Only government workers can interview Food-Share applicants the USDA warns Gov. Walker of Wisconsin. Using private companies to determine who is eligible for food assistance could result in the state losing $20 million.
In an April 14 letter to state Health Services Secretary Dennis Smith and Children and Families Secretary Eloise Anderson, Ollice Holden, a Midwest administrator for the USDA’s Food and Nutrition Service, warned that the work of interviewing applicants and deciding who is eligible for the Wisconsin FoodShare program needs to be done by public workers who are essentially civil servants. If not, he said, the state could lose some of the federal funds supporting FoodShare, the successor in Wisconsin to the food stamp program.
The FoodShare program in Wisconsin has more than 800,000 participants and distributes more than $1 billion a year to help low-income residents buy food. The program is largely funded by the federal government but is currently administered by the state and counties, with counties largely doing the work of interviewing applicants to see if they qualify for FoodShare and state health programs such as BadgerCare Plus.
In his letter, Holden said that the state was allowed to take over work now done by counties. But under federal rules only civil servants could have direct contact with applicants for and participants in FoodShare. Contractors can do some other tasks such as data entry and document scanning, he said.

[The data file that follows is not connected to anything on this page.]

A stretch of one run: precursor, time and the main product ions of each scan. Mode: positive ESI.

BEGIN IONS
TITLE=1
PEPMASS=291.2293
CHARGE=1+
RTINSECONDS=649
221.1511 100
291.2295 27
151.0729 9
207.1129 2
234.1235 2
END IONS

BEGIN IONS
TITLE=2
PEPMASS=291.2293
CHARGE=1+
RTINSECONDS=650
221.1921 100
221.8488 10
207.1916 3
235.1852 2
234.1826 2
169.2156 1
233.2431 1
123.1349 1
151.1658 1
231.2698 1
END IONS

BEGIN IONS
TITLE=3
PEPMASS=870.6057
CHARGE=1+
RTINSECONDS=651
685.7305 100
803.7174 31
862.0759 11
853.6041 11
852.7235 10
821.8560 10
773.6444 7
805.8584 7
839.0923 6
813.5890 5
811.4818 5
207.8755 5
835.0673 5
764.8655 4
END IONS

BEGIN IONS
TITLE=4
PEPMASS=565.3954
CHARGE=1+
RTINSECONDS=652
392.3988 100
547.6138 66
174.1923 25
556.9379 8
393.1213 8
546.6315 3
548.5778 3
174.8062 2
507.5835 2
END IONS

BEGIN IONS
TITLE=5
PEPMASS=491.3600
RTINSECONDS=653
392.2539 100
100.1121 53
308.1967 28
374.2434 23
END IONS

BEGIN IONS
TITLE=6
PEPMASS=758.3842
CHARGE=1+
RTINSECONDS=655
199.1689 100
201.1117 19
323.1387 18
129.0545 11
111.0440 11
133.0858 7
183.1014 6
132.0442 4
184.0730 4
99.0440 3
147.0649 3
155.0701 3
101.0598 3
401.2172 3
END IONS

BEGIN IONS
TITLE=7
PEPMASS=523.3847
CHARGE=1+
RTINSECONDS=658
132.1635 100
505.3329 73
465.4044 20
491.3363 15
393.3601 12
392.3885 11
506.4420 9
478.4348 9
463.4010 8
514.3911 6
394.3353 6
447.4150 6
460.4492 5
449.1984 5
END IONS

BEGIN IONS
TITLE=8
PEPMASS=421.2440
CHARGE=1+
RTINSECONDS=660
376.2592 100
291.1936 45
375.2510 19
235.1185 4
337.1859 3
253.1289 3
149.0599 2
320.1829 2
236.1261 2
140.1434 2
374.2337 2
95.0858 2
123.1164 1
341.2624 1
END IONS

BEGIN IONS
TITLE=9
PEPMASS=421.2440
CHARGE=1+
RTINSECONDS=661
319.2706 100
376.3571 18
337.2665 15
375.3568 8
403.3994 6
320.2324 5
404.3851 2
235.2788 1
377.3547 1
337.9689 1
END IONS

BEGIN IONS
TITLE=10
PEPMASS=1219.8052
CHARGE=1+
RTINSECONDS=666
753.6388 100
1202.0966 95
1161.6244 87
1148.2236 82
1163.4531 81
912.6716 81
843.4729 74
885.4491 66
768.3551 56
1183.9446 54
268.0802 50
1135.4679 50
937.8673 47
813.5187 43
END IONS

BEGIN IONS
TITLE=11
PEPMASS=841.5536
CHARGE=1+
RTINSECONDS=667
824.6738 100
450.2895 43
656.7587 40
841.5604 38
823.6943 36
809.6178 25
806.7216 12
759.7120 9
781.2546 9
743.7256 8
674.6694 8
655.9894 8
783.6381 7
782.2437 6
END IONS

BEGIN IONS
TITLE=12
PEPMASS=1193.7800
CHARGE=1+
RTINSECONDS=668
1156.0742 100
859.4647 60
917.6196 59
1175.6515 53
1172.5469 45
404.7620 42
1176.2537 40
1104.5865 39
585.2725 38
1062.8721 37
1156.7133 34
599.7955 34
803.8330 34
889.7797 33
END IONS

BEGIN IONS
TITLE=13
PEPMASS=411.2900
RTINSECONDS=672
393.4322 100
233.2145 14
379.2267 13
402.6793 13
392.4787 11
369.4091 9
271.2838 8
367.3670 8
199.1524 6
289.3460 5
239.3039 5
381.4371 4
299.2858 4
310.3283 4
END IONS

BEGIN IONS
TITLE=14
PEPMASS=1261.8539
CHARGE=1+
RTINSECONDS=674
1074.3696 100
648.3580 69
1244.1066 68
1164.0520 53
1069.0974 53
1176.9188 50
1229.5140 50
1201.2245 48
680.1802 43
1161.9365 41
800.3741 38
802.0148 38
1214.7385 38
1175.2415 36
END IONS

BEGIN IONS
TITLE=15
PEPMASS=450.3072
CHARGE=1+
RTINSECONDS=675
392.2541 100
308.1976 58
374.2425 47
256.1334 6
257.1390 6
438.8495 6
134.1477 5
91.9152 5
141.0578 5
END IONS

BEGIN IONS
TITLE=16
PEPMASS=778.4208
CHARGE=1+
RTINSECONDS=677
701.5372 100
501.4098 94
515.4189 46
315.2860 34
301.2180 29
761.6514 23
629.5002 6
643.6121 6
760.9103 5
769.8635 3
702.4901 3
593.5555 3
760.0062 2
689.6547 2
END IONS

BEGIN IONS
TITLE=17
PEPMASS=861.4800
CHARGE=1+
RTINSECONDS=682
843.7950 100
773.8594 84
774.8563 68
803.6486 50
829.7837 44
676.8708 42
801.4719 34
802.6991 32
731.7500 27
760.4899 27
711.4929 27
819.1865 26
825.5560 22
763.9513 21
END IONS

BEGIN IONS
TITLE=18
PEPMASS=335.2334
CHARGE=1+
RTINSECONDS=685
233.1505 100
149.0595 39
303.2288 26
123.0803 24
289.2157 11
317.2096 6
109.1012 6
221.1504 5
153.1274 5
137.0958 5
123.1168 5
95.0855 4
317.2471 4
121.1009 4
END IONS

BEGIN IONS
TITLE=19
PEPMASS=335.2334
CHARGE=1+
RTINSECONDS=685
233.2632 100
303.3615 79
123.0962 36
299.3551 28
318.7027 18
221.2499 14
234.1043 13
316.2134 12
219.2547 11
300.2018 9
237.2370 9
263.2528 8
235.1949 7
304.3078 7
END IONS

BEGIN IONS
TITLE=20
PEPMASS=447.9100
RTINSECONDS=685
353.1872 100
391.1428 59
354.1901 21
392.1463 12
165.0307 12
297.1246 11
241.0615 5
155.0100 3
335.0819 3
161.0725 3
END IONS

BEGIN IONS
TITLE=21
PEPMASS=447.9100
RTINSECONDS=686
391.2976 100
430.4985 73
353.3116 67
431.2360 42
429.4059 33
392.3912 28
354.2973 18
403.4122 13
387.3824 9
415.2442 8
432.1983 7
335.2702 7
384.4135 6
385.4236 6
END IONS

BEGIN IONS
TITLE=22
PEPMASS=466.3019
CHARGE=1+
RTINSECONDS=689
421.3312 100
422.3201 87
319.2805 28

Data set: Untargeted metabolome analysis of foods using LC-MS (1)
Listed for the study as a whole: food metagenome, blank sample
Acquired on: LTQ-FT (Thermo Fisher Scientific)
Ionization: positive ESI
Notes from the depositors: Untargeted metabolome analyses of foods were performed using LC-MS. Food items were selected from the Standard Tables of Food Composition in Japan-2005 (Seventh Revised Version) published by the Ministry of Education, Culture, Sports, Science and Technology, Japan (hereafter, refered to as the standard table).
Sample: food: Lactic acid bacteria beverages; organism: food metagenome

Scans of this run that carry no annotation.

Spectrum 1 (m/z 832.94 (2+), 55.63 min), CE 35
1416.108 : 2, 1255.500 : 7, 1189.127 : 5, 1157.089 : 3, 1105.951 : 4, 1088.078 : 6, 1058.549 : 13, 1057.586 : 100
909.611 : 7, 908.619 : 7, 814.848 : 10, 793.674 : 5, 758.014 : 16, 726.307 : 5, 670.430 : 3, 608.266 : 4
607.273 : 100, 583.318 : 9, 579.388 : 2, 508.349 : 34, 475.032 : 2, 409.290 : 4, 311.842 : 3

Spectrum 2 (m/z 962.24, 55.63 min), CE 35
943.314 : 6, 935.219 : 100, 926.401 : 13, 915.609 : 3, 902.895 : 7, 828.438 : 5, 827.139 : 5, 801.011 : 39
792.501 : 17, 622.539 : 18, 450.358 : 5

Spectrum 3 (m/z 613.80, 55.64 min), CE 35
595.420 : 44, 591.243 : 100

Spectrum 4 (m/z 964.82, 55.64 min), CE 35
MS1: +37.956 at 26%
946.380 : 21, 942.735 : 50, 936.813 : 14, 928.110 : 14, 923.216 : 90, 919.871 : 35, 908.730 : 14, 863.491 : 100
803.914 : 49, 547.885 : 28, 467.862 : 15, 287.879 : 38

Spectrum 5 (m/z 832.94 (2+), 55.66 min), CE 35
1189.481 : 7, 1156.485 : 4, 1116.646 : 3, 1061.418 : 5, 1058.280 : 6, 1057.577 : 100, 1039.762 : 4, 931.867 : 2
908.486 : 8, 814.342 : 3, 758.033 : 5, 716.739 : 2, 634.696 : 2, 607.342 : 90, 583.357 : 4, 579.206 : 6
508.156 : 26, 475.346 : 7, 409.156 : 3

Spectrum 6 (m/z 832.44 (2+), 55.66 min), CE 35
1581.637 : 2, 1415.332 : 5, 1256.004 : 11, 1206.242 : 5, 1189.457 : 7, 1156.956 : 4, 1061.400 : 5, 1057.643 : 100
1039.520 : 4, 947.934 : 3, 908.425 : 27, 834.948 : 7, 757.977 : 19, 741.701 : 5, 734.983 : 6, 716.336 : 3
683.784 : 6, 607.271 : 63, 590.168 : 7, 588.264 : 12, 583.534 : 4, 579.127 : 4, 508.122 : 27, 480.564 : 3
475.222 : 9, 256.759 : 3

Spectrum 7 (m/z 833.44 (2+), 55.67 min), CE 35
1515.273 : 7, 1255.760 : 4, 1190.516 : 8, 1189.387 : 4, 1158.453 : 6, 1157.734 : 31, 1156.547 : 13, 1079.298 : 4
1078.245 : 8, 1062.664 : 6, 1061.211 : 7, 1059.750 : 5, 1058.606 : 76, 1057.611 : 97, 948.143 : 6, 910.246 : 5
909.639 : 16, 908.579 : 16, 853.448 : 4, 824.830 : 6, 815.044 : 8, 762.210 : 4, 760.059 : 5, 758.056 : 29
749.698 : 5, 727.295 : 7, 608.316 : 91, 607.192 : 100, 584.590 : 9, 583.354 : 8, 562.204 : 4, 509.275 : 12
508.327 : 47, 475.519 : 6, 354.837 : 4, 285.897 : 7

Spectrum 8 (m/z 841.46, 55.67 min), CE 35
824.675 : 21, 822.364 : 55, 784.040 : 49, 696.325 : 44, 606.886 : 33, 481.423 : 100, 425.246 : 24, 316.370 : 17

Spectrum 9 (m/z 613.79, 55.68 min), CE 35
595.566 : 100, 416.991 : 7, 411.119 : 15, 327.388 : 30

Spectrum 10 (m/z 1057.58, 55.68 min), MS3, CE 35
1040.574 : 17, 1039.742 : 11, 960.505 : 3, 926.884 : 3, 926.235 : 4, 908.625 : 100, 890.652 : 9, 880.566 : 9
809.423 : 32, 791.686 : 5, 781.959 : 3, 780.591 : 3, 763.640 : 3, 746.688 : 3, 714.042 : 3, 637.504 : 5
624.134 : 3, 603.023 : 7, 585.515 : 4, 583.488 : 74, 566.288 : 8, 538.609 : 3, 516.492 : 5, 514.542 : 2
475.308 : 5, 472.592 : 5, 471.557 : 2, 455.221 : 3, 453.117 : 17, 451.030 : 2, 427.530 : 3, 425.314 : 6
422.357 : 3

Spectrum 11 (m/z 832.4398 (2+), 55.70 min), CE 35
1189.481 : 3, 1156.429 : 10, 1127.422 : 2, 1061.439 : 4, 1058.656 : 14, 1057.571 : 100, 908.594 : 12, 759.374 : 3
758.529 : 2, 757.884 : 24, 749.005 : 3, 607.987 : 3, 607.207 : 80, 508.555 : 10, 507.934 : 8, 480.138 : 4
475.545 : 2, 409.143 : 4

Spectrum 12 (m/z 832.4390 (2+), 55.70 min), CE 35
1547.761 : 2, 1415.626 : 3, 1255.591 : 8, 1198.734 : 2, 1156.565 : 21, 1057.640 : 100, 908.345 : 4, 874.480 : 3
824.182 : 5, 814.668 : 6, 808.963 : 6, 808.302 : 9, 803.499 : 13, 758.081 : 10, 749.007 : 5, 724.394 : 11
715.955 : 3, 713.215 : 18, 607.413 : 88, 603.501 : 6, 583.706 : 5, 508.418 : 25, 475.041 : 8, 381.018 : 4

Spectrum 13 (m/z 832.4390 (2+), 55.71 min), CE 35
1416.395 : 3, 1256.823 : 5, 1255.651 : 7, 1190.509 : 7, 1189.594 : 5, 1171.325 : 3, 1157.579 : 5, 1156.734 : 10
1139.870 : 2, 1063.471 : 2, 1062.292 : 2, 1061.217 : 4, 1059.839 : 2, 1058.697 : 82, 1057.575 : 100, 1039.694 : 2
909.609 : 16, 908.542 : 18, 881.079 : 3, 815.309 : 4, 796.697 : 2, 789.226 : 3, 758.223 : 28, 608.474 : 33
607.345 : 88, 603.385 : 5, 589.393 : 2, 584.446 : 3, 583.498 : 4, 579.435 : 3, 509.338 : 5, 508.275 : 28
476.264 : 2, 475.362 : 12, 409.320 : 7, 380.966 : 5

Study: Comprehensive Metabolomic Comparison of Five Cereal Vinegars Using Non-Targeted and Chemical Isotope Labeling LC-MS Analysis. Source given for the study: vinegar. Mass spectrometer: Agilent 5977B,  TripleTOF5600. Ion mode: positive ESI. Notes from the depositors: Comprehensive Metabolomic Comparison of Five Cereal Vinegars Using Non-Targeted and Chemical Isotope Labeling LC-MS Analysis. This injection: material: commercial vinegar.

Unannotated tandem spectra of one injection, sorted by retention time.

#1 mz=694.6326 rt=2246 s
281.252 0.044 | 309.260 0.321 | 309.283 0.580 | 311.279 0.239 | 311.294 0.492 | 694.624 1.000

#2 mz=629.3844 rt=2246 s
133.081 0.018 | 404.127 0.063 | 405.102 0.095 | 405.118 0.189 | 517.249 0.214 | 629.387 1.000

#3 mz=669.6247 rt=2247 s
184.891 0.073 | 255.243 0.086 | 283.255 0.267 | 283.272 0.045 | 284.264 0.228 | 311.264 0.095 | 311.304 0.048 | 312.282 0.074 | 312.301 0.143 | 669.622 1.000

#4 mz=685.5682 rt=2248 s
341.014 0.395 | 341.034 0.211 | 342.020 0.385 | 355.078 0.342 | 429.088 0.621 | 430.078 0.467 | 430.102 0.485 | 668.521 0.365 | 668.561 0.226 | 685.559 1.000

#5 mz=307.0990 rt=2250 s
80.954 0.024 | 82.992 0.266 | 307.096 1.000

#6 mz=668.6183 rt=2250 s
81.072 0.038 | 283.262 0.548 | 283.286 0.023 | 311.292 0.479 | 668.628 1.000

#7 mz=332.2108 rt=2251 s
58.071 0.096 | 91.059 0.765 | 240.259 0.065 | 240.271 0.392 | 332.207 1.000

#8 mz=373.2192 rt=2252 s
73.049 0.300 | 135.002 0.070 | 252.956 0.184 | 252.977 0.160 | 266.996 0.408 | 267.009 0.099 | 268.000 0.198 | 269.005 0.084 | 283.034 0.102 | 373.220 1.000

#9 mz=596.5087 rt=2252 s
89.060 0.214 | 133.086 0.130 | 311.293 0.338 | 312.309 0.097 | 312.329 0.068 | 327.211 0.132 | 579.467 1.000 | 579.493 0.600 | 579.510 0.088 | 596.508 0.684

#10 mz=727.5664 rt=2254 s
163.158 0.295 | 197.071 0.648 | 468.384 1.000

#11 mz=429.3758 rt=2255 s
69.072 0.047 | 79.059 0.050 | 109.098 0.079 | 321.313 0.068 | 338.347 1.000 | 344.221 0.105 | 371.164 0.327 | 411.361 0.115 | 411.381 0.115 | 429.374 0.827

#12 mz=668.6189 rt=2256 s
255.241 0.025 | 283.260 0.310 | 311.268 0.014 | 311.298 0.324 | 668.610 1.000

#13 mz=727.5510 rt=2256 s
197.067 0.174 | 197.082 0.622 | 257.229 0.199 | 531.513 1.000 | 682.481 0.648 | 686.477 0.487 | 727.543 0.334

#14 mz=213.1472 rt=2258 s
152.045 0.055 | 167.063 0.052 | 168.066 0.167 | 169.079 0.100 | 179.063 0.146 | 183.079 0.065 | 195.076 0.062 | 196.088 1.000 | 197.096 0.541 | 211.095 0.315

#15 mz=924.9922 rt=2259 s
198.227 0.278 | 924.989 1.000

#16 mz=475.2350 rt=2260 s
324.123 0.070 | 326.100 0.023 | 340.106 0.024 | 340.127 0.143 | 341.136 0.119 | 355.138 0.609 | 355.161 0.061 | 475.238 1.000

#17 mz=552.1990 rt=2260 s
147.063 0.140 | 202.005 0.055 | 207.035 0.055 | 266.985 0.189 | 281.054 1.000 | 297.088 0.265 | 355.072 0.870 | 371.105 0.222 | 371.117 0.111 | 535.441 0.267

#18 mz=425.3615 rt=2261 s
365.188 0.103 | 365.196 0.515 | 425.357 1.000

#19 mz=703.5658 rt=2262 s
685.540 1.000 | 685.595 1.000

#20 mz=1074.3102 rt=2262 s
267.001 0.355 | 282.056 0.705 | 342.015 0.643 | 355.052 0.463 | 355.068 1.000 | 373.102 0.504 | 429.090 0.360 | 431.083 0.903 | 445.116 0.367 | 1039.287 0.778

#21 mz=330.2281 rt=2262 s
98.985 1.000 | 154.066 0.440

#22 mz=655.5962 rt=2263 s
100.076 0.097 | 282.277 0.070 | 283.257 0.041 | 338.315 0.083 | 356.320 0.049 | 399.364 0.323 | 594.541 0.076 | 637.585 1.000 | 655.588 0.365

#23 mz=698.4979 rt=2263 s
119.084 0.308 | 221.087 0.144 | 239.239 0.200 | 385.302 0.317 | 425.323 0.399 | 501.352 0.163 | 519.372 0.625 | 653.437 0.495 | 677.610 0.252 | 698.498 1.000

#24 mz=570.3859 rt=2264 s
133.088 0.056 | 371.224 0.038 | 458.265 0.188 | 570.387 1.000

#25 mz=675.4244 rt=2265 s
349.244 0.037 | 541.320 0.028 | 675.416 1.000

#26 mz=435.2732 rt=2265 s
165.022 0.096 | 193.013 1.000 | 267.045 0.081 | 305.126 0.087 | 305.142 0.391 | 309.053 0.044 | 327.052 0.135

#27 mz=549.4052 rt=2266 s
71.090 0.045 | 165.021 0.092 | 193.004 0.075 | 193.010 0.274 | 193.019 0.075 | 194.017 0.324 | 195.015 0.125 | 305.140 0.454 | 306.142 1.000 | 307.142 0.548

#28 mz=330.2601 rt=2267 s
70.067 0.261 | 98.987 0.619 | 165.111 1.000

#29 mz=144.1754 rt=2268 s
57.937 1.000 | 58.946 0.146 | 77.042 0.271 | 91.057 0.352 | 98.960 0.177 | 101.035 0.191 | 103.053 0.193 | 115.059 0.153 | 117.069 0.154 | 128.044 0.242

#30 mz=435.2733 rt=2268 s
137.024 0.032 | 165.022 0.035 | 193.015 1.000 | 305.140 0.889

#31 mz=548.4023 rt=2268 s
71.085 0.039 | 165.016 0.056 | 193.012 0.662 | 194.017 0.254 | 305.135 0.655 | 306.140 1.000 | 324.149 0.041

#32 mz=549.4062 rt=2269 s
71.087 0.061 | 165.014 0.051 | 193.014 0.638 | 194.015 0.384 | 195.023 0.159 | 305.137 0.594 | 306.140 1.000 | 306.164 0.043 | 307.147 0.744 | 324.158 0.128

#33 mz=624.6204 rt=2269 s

[WI Counties lobbyist] Reinemann said county workers could do a better job of steering food stamp and health coverage applicants toward other services such as county transportation or child protective services. He said he was concerned that a for-profit company might be more focused on its bottom line than on priorities such as helping needy state residents or rooting out fraud.
If private sector workers wouldn’t be focused enough to make referrals, why trust them to do data entry and document scanning? Why let the private sector do anything, the greedy so-and-so’s. The blessed government worker in solidarity with his union brethren will raise their phone-clasping fists to defend the hungry and feed the poor. Unless, of course, there is some conflict with funding their pensions.
Let’s put an end to government locking out private sector workers.